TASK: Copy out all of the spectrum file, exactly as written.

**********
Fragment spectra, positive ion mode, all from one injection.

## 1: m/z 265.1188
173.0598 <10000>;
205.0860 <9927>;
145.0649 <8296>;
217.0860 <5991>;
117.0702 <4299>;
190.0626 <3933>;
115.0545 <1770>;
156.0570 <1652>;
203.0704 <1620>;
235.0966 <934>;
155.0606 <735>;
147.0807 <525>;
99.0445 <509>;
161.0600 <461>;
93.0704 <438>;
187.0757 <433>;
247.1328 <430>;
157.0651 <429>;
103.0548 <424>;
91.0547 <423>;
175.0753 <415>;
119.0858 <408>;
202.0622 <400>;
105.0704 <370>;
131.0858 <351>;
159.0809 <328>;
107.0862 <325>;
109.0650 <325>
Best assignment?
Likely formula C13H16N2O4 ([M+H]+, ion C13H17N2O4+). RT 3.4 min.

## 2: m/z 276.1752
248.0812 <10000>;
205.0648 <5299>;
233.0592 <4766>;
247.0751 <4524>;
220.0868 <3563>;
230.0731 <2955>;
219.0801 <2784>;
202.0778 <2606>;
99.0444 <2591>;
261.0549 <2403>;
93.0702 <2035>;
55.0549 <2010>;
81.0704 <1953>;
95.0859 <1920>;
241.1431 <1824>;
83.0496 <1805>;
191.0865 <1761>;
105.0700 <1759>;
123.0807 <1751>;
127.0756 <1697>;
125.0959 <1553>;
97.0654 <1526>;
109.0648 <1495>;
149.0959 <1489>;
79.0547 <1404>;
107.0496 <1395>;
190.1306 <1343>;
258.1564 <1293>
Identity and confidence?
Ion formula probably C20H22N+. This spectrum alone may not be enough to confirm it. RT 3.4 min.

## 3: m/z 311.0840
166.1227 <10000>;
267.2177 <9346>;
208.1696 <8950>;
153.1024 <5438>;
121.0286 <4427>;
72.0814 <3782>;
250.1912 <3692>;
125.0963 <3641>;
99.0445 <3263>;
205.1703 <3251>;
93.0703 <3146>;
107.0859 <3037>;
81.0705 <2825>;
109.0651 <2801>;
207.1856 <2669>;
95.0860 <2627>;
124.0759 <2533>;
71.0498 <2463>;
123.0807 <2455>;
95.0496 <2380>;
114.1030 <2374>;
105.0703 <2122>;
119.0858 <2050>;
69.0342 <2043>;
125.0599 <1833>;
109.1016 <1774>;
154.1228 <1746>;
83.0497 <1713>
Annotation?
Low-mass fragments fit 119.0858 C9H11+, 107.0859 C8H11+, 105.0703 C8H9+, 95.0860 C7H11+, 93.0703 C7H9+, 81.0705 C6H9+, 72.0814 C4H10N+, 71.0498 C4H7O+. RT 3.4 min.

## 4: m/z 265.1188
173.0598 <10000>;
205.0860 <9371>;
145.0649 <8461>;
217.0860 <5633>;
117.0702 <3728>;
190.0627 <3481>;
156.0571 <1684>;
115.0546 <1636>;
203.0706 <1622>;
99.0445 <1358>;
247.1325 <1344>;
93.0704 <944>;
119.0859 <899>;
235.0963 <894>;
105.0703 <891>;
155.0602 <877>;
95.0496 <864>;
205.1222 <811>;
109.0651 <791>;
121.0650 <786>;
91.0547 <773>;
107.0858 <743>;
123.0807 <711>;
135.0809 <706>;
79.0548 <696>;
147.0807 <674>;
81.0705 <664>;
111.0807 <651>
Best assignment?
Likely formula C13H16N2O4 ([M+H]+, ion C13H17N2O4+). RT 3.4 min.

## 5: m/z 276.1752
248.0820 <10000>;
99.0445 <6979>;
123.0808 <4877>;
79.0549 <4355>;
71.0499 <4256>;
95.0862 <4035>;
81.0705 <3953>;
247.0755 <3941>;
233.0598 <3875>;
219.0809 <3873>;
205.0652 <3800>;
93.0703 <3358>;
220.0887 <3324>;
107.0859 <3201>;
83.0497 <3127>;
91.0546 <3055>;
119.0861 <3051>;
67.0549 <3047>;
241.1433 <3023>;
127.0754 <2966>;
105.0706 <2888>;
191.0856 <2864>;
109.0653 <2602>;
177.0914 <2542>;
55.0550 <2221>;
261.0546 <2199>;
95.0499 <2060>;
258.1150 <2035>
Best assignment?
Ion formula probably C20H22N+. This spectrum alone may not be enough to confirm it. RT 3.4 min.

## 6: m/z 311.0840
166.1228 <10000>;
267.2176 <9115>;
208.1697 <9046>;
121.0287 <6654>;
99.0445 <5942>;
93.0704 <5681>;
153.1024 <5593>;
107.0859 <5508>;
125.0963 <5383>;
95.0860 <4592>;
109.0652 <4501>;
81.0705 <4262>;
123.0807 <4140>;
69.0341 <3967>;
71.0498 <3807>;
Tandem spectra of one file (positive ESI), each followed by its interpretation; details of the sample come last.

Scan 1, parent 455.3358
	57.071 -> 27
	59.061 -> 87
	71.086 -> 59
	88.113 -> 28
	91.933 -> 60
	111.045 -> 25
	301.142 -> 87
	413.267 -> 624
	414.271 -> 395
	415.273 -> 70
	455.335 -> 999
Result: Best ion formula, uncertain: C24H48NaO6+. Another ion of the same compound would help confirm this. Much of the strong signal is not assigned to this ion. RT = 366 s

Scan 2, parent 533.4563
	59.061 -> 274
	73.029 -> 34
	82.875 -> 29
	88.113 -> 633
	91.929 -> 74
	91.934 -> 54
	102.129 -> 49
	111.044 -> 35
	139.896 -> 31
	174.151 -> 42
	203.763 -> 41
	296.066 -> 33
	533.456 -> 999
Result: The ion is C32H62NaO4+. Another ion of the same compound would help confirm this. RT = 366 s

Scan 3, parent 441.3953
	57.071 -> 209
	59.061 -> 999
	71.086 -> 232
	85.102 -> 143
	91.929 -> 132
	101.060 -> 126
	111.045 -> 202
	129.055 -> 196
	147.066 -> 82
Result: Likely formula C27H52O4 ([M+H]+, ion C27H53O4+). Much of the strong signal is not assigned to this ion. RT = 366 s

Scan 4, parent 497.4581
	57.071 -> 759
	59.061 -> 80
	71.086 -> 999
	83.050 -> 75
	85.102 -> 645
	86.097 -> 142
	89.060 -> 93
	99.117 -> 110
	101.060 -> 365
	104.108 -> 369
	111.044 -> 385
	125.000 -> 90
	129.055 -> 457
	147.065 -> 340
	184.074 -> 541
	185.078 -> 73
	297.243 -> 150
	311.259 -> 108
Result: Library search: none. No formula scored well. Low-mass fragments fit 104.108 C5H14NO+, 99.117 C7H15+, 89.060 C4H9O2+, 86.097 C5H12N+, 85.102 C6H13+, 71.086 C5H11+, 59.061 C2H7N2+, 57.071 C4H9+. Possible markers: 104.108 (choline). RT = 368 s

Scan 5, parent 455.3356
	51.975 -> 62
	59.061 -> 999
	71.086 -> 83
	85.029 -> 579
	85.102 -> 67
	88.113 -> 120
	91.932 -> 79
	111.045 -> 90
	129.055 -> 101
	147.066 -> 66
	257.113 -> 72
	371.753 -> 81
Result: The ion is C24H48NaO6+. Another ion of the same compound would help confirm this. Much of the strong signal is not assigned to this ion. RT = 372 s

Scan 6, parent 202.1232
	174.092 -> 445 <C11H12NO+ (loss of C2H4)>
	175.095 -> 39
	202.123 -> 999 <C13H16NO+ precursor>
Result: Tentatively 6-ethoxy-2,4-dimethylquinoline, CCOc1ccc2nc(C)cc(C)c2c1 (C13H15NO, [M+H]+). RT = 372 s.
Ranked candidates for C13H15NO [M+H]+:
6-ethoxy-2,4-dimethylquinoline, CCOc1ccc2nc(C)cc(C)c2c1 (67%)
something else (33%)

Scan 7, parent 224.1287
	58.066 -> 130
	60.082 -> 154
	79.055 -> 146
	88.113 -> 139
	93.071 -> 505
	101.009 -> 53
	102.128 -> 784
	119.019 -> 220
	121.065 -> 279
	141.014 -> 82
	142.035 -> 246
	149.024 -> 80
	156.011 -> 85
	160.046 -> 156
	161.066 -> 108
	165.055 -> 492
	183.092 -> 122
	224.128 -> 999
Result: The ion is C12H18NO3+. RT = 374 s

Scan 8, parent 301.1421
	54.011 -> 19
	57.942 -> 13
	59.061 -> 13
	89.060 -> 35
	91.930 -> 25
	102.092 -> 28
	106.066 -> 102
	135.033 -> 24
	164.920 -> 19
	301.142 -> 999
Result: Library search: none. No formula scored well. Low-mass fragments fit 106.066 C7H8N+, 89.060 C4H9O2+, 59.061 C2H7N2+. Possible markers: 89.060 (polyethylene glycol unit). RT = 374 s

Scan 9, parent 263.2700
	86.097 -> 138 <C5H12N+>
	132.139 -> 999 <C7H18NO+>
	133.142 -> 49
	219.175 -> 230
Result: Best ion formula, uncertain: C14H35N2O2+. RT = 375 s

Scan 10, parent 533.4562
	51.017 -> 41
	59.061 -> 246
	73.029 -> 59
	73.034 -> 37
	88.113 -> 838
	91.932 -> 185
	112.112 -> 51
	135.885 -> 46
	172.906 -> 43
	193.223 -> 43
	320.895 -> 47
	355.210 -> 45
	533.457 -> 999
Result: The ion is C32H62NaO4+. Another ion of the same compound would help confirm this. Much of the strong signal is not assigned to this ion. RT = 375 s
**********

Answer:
Fragment spectra, positive ion mode, all from one injection.

## 1: m/z 265.1188
173.0598 <10000>;
205.0860 <9927>;
145.0649 <8296>;
217.0860 <5991>;
117.0702 <4299>;
190.0626 <3933>;
115.0545 <1770>;
156.0570 <1652>;
203.0704 <1620>;
235.0966 <934>;
155.0606 <735>;
147.0807 <525>;
99.0445 <509>;
161.0600 <461>;
93.0704 <438>;
187.0757 <433>;
247.1328 <430>;
157.0651 <429>;
103.0548 <424>;
91.0547 <423>;
175.0753 <415>;
119.0858 <408>;
202.0622 <400>;
105.0704 <370>;
131.0858 <351>;
159.0809 <328>;
107.0862 <325>;
109.0650 <325>
Best assignment?
Likely formula C13H16N2O4 ([M+H]+, ion C13H17N2O4+). RT 3.4 min.

## 2: m/z 276.1752
248.0812 <10000>;
205.0648 <5299>;
233.0592 <4766>;
247.0751 <4524>;
220.0868 <3563>;
230.0731 <2955>;
219.0801 <2784>;
202.0778 <2606>;
99.0444 <2591>;
261.0549 <2403>;
93.0702 <2035>;
55.0549 <2010>;
81.0704 <1953>;
95.0859 <1920>;
241.1431 <1824>;
83.0496 <1805>;
191.0865 <1761>;
105.0700 <1759>;
123.0807 <1751>;
127.0756 <1697>;
125.0959 <1553>;
97.0654 <1526>;
109.0648 <1495>;
149.0959 <1489>;
79.0547 <1404>;
107.0496 <1395>;
190.1306 <1343>;
258.1564 <1293>
Identity and confidence?
Ion formula probably C20H22N+. This spectrum alone may not be enough to confirm it. RT 3.4 min.

## 3: m/z 311.0840
166.1227 <10000>;
267.2177 <9346>;
208.1696 <8950>;
153.1024 <5438>;
121.0286 <4427>;
72.0814 <3782>;
250.1912 <3692>;
125.0963 <3641>;
99.0445 <3263>;
205.1703 <3251>;
93.0703 <3146>;
107.0859 <3037>;
81.0705 <2825>;
109.0651 <2801>;
207.1856 <2669>;
95.0860 <2627>;
124.0759 <2533>;
71.0498 <2463>;
123.0807 <2455>;
95.0496 <2380>;
114.1030 <2374>;
105.0703 <2122>;
119.0858 <2050>;
69.0342 <2043>;
125.0599 <1833>;
109.1016 <1774>;
154.1228 <1746>;
83.0497 <1713>
Annotation?
Low-mass fragments fit 119.0858 C9H11+, 107.0859 C8H11+, 105.0703 C8H9+, 95.0860 C7H11+, 93.0703 C7H9+, 81.0705 C6H9+, 72.0814 C4H10N+, 71.0498 C4H7O+. RT 3.4 min.

## 4: m/z 265.1188
173.0598 <10000>;
205.0860 <9371>;
145.0649 <8461>;
217.0860 <5633>;
117.0702 <3728>;
190.0627 <3481>;
156.0571 <1684>;
115.0546 <1636>;
203.0706 <1622>;
99.0445 <1358>;
247.1325 <1344>;
93.0704 <944>;
119.0859 <899>;
235.0963 <894>;
105.0703 <891>;
155.0602 <877>;
95.0496 <864>;
205.1222 <811>;
109.0651 <791>;
121.0650 <786>;
91.0547 <773>;
107.0858 <743>;
123.0807 <711>;
135.0809 <706>;
79.0548 <696>;
147.0807 <674>;
81.0705 <664>;
111.0807 <651>
Best assignment?
Likely formula C13H16N2O4 ([M+H]+, ion C13H17N2O4+). RT 3.4 min.

## 5: m/z 276.1752
248.0820 <10000>;
99.0445 <6979>;
123.0808 <4877>;
79.0549 <4355>;
71.0499 <4256>;
95.0862 <4035>;
81.0705 <3953>;
247.0755 <3941>;
233.0598 <3875>;
219.0809 <3873>;
205.0652 <3800>;
93.0703 <3358>;
220.0887 <3324>;
107.0859 <3201>;
83.0497 <3127>;
91.0546 <3055>;
119.0861 <3051>;
67.0549 <3047>;
241.1433 <3023>;
127.0754 <2966>;
105.0706 <2888>;
191.0856 <2864>;
109.0653 <2602>;
177.0914 <2542>;
55.0550 <2221>;
261.0546 <2199>;
95.0499 <2060>;
258.1150 <2035>
Best assignment?
Ion formula probably C20H22N+. This spectrum alone may not be enough to confirm it. RT 3.4 min.

## 6: m/z 311.0840
166.1228 <10000>;
267.2176 <9115>;
208.1697 <9046>;
121.0287 <6654>;
99.0445 <5942>;
93.0704 <5681>;
153.1024 <5593>;
107.0859 <5508>;
125.0963 <5383>;
95.0860 <4592>;
109.0652 <4501>;
81.0705 <4262>;
123.0807 <4140>;
69.0341 <3967>;
71.0498 <3807>;
Tandem spectra of one file (positive ESI), each followed by its interpretation; details of the sample come last.

Scan 1, parent 455.3358
	57.071 -> 27
	59.061 -> 87
	71.086 -> 59
	88.113 -> 28
	91.933 -> 60
	111.045 -> 25
	301.142 -> 87
	413.267 -> 624
	414.271 -> 395
	415.273 -> 70
	455.335 -> 999
Result: Best ion formula, uncertain: C24H48NaO6+. Another ion of the same compound would help confirm this. Much of the strong signal is not assigned to this ion. RT = 366 s

Scan 2, parent 533.4563
	59.061 -> 274
	73.029 -> 34
	82.875 -> 29
	88.113 -> 633
	91.929 -> 74
	91.934 -> 54
	102.129 -> 49
	111.044 -> 35
	139.896 -> 31
	174.151 -> 42
	203.763 -> 41
	296.066 -> 33
	533.456 -> 999
Result: The ion is C32H62NaO4+. Another ion of the same compound would help confirm this. RT = 366 s

Scan 3, parent 441.3953
	57.071 -> 209
	59.061 -> 999
	71.086 -> 232
	85.102 -> 143
	91.929 -> 132
	101.060 -> 126
	111.045 -> 202
	129.055 -> 196
	147.066 -> 82
Result: Likely formula C27H52O4 ([M+H]+, ion C27H53O4+). Much of the strong signal is not assigned to this ion. RT = 366 s

Scan 4, parent 497.4581
	57.071 -> 759
	59.061 -> 80
	71.086 -> 999
	83.050 -> 75
	85.102 -> 645
	86.097 -> 142
	89.060 -> 93
	99.117 -> 110
	101.060 -> 365
	104.108 -> 369
	111.044 -> 385
	125.000 -> 90
	129.055 -> 457
	147.065 -> 340
	184.074 -> 541
	185.078 -> 73
	297.243 -> 150
	311.259 -> 108
Result: Library search: none. No formula scored well. Low-mass fragments fit 104.108 C5H14NO+, 99.117 C7H15+, 89.060 C4H9O2+, 86.097 C5H12N+, 85.102 C6H13+, 71.086 C5H11+, 59.061 C2H7N2+, 57.071 C4H9+. Possible markers: 104.108 (choline). RT = 368 s

Scan 5, parent 455.3356
	51.975 -> 62
	59.061 -> 999
	71.086 -> 83
	85.029 -> 579
	85.102 -> 67
	88.113 -> 120
	91.932 -> 79
	111.045 -> 90
	129.055 -> 101
	147.066 -> 66
	257.113 -> 72
	371.753 -> 81
Result: The ion is C24H48NaO6+. Another ion of the same compound would help confirm this. Much of the strong signal is not assigned to this ion. RT = 372 s

Scan 6, parent 202.1232
	174.092 -> 445 <C11H12NO+ (loss of C2H4)>
	175.095 -> 39
	202.123 -> 999 <C13H16NO+ precursor>
Result: Tentatively 6-ethoxy-2,4-dimethylquinoline, CCOc1ccc2nc(C)cc(C)c2c1 (C13H15NO, [M+H]+). RT = 372 s.
Ranked candidates for C13H15NO [M+H]+:
6-ethoxy-2,4-dimethylquinoline, CCOc1ccc2nc(C)cc(C)c2c1 (67%)
something else (33%)

Scan 7, parent 224.1287
	58.066 -> 130
	60.082 -> 154
	79.055 -> 146
	88.113 -> 139
	93.071 -> 505
	101.009 -> 53
	102.128 -> 784
	119.019 -> 220
	121.065 -> 279
	141.014 -> 82
	142.035 -> 246
	149.024 -> 80
	156.011 -> 85
	160.046 -> 156
	161.066 -> 108
	165.055 -> 492
	183.092 -> 122
	224.128 -> 999
Result: The ion is C12H18NO3+. RT = 374 s

Scan 8, parent 301.1421
	54.011 -> 19
	57.942 -> 13
	59.061 -> 13
	89.060 -> 35
	91.930 -> 25
	102.092 -> 28
	106.066 -> 102
	135.033 -> 24
	164.920 -> 19
	301.142 -> 999
Result: Library search: none. No formula scored well. Low-mass fragments fit 106.066 C7H8N+, 89.060 C4H9O2+, 59.061 C2H7N2+. Possible markers: 89.060 (polyethylene glycol unit). RT = 374 s

Scan 9, parent 263.2700
	86.097 -> 138 <C5H12N+>
	132.139 -> 999 <C7H18NO+>
	133.142 -> 49
	219.175 -> 230
Result: Best ion formula, uncertain: C14H35N2O2+. RT = 375 s

Scan 10, parent 533.4562
	51.017 -> 41
	59.061 -> 246
	73.029 -> 59
	73.034 -> 37
	88.113 -> 838
	91.932 -> 185
	112.112 -> 51
	135.885 -> 46
	172.906 -> 43
	193.223 -> 43
	320.895 -> 47
	355.210 -> 45
	533.457 -> 999
Result: The ion is C32H62NaO4+. Another ion of the same compound would help confirm this. Much of the strong signal is not assigned to this ion. RT = 375 s